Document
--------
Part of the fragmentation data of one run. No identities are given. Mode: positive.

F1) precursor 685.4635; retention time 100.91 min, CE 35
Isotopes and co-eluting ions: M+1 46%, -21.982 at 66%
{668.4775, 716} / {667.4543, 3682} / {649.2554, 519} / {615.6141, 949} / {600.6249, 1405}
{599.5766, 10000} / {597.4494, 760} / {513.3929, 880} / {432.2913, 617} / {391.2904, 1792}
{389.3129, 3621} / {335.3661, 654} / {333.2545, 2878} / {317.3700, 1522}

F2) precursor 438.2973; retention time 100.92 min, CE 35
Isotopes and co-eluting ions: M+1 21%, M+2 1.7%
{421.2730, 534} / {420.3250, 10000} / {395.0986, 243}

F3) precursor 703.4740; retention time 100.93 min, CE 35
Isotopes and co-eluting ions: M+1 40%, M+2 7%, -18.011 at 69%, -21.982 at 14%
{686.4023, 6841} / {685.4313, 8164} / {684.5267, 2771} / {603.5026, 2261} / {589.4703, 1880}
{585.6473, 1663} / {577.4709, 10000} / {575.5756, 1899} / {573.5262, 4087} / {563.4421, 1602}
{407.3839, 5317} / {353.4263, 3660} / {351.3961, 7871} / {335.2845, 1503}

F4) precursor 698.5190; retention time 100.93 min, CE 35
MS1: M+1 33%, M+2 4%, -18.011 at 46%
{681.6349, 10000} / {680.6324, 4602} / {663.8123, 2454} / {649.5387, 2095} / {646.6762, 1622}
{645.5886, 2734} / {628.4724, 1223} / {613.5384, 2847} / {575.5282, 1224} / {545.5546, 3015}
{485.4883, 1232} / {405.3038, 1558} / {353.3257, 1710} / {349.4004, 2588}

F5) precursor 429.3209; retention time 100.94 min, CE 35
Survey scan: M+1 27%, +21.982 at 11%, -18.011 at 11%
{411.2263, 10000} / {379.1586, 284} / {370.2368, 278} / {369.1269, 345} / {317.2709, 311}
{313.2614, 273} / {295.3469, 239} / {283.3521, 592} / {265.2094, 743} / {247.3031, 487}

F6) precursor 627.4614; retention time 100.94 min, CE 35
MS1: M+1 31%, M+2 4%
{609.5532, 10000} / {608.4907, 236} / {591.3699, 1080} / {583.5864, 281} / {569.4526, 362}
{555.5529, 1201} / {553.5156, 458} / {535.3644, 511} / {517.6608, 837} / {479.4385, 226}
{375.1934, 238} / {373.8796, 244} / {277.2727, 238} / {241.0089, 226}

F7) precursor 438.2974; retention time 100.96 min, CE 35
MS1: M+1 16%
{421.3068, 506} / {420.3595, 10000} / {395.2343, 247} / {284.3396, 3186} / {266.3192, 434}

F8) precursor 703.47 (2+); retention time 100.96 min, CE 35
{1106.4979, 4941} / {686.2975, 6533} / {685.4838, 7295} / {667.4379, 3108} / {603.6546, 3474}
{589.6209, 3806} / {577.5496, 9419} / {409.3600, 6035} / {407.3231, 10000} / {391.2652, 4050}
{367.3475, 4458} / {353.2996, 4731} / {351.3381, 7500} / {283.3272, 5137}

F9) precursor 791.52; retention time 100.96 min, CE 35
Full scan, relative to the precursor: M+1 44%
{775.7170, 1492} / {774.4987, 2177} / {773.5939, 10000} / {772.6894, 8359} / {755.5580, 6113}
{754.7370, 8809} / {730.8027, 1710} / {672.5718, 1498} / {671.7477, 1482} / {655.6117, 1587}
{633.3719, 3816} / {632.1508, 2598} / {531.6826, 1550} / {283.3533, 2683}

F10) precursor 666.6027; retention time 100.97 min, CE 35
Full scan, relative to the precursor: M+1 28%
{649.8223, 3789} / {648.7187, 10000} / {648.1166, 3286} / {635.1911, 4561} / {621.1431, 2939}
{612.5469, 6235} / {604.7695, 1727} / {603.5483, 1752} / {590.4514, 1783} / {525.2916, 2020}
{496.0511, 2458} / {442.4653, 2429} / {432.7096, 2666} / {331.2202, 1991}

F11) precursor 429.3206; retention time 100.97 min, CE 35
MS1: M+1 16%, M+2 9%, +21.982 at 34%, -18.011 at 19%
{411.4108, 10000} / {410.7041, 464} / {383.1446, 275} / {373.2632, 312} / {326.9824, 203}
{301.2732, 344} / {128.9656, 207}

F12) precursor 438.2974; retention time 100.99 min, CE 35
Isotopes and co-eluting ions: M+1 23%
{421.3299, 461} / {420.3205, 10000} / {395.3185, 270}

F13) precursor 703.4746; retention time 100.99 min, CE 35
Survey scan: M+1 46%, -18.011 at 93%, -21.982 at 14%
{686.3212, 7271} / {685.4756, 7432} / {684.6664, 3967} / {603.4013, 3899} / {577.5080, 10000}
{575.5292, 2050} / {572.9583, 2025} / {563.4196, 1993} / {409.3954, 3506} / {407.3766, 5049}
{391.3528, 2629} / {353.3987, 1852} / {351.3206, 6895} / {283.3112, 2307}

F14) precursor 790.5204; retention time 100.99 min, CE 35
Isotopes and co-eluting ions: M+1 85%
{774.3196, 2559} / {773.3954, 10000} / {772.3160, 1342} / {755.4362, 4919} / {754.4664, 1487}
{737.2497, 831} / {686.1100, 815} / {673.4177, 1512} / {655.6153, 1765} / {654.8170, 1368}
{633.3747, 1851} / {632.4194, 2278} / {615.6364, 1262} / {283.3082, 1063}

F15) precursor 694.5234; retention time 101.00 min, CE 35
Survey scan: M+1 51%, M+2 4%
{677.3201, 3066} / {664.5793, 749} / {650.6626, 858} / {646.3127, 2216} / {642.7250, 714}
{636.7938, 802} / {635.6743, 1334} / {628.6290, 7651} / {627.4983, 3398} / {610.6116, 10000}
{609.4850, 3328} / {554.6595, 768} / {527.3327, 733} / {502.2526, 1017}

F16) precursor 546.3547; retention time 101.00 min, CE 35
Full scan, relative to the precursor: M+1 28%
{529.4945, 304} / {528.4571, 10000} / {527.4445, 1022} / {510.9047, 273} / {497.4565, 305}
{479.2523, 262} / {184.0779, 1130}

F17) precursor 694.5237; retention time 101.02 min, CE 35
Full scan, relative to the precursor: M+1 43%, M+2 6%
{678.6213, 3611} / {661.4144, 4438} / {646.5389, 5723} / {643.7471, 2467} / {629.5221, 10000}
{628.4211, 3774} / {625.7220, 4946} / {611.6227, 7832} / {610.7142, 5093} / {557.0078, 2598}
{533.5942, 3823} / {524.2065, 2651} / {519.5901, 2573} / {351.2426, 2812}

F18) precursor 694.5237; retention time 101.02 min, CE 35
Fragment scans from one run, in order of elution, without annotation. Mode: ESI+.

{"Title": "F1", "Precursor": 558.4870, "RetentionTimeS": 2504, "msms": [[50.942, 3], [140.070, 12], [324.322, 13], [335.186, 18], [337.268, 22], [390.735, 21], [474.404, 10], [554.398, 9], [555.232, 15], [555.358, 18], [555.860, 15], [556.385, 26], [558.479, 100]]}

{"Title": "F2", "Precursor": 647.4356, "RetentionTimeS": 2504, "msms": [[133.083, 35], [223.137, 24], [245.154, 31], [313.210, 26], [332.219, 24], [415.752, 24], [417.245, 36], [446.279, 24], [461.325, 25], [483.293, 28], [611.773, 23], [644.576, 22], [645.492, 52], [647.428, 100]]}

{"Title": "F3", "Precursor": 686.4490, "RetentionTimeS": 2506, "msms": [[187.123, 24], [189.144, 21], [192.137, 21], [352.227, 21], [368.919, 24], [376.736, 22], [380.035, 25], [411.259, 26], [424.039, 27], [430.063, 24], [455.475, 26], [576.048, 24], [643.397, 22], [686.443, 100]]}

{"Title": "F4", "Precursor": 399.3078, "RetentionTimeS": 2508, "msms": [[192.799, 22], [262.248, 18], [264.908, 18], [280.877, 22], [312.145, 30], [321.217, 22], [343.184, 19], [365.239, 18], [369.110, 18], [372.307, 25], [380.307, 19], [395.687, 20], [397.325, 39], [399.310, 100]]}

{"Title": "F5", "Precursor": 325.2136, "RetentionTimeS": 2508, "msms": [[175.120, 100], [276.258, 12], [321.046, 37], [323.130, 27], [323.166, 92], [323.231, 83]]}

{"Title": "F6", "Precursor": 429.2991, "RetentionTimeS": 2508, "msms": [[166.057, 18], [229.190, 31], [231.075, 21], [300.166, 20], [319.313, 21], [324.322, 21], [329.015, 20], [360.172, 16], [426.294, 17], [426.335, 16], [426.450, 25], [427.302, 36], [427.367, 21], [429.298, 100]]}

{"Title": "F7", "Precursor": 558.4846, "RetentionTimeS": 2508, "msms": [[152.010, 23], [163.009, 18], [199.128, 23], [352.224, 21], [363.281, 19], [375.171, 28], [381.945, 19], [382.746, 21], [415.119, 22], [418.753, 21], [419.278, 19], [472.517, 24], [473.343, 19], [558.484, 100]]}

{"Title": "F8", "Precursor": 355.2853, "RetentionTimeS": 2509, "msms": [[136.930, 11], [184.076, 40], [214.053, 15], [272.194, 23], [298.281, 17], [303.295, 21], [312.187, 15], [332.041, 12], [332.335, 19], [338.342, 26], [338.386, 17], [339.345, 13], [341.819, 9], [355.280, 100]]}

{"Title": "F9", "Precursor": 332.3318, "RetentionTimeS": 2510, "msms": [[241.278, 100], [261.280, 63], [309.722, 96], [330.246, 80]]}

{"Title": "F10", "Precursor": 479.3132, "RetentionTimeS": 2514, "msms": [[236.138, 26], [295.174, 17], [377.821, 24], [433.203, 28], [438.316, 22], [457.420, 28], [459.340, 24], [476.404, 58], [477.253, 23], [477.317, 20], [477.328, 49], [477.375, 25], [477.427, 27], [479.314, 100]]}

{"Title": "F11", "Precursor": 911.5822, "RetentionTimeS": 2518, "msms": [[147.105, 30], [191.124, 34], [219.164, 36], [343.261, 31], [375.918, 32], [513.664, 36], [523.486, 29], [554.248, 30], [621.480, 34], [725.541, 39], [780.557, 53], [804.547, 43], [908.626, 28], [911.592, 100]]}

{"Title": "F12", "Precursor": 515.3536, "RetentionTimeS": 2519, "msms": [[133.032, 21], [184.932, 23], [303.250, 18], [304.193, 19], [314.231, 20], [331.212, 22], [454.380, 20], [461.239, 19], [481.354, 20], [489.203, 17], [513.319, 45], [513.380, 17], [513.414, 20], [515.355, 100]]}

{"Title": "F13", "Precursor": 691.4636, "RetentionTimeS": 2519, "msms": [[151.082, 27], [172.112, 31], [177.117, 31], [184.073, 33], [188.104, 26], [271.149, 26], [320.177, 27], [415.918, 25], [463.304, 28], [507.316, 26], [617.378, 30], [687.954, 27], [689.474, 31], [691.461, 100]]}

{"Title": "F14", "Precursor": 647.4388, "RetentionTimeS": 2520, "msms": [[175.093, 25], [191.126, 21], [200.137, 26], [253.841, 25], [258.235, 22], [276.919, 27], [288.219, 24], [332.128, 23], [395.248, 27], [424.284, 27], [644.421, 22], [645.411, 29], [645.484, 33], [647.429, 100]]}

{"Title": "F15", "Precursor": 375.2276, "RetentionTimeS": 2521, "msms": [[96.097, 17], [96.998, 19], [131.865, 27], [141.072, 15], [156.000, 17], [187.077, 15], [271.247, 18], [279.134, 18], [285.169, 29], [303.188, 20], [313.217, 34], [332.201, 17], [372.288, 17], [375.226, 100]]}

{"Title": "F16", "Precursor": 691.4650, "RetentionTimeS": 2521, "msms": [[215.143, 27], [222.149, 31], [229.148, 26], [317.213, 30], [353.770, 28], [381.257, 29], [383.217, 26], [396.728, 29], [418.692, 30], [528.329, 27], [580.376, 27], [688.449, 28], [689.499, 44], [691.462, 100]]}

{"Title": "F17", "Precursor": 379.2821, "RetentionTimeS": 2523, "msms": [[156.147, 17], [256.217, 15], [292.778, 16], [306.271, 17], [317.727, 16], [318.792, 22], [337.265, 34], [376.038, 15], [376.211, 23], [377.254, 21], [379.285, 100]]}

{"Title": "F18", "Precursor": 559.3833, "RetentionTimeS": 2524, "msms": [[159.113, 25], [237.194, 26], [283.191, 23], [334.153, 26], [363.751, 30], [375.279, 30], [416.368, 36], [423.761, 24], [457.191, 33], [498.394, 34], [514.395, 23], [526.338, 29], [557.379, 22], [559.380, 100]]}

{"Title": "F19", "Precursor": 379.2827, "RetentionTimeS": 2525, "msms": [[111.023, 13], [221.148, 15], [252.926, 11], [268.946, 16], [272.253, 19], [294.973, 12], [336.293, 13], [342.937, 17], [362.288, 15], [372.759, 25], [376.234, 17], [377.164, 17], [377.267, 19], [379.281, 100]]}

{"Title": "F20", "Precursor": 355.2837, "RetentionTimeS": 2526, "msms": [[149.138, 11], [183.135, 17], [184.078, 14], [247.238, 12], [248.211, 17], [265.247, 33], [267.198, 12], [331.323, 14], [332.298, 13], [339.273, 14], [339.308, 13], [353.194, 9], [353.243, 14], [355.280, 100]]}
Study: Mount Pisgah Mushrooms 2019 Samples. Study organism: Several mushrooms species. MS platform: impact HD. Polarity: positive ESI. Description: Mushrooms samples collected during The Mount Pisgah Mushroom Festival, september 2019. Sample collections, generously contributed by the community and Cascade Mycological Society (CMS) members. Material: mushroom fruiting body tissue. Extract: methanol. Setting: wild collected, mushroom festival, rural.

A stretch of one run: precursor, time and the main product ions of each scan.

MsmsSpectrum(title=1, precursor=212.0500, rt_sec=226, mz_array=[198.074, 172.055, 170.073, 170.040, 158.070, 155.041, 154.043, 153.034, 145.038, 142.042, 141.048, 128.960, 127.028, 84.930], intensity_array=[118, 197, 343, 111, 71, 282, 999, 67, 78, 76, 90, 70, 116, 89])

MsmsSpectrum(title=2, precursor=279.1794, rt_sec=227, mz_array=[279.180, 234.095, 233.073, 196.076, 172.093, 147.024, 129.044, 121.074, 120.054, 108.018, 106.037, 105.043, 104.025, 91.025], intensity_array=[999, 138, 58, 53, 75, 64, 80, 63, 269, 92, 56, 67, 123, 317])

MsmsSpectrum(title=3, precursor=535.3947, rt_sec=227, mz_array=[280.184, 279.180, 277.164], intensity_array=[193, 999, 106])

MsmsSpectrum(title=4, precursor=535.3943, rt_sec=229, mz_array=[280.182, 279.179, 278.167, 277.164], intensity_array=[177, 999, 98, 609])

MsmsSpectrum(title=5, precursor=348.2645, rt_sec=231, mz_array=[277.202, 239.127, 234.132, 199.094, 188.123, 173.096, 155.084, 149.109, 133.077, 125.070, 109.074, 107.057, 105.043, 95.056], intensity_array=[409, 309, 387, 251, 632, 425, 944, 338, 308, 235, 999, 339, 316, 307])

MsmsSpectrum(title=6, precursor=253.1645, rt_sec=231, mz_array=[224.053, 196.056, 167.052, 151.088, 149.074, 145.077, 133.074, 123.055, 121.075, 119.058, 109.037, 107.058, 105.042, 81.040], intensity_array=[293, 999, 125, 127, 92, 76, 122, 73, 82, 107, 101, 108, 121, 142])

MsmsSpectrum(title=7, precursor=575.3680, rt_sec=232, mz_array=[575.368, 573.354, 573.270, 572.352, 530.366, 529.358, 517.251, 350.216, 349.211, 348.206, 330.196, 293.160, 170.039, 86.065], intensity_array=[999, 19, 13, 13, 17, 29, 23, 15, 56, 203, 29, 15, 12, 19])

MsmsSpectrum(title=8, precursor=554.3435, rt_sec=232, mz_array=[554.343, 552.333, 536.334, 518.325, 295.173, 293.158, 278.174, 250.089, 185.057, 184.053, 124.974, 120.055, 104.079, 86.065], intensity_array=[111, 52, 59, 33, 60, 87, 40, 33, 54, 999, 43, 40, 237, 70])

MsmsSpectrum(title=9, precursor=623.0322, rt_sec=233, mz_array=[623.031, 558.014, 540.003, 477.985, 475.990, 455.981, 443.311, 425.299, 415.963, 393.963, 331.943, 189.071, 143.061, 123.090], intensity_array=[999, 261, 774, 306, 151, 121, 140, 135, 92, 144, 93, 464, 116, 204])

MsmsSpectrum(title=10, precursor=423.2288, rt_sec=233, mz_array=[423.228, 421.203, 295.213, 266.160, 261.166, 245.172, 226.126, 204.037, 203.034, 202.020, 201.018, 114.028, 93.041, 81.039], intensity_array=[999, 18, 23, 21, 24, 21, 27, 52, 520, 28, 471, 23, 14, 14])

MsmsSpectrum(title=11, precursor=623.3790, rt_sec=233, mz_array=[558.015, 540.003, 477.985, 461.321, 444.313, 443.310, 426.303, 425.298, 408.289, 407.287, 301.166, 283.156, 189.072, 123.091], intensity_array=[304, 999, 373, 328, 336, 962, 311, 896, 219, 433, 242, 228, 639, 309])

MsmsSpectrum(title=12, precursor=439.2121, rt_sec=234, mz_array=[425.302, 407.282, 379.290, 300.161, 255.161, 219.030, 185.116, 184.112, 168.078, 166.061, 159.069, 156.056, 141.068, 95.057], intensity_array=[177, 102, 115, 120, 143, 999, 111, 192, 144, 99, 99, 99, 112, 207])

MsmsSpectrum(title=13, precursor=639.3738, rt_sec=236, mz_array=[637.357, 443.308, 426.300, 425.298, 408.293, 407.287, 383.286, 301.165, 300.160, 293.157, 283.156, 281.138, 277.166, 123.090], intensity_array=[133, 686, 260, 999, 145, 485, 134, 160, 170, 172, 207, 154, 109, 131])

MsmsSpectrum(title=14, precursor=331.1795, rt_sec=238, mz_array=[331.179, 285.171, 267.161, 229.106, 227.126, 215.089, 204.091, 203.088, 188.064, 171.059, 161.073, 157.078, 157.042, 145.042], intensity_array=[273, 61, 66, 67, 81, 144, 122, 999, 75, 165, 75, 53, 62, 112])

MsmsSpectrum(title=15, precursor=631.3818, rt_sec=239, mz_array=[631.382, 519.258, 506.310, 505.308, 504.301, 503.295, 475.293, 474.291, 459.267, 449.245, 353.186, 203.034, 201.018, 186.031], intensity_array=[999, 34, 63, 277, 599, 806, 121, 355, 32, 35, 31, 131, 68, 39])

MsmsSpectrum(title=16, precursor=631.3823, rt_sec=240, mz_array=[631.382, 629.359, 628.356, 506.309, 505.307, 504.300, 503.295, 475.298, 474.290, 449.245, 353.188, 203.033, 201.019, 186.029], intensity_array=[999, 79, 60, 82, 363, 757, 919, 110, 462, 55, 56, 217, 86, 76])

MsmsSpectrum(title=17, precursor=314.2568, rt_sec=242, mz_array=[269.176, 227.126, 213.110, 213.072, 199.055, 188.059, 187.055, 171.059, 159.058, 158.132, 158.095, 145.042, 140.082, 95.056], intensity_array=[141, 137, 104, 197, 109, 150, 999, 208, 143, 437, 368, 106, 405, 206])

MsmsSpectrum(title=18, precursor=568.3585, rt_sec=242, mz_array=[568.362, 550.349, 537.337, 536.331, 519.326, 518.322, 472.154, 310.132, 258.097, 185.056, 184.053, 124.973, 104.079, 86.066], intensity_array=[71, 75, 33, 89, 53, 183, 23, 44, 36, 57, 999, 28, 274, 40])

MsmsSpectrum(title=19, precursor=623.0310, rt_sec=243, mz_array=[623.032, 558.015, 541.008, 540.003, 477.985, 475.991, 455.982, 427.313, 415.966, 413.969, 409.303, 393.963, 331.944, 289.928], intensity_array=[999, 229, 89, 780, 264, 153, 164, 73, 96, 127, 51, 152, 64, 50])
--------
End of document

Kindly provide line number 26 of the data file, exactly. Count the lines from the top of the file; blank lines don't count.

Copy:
{609.5532, 10000} / {608.4907, 236} / {591.3699, 1080} / {583.5864, 281} / {569.4526, 362}